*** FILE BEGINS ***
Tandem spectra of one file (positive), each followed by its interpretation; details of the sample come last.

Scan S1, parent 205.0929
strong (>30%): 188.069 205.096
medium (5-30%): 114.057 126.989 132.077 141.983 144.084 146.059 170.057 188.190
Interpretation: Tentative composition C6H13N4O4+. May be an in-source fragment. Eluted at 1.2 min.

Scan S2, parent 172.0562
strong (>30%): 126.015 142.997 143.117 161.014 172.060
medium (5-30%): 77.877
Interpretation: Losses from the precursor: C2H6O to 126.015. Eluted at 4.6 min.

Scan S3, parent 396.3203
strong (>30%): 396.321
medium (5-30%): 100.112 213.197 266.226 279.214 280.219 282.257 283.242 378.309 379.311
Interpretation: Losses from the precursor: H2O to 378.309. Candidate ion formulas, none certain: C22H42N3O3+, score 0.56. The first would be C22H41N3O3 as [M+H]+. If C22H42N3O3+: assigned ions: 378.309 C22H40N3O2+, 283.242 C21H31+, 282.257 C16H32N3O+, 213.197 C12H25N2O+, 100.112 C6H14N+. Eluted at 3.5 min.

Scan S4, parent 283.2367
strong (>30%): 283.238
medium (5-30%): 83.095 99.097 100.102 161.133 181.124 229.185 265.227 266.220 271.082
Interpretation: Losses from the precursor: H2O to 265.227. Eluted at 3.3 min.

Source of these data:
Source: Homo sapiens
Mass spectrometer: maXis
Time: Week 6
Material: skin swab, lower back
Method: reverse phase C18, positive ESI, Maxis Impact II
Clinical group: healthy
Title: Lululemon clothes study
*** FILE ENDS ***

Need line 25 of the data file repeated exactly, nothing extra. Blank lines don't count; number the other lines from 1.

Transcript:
Title: Lululemon clothes study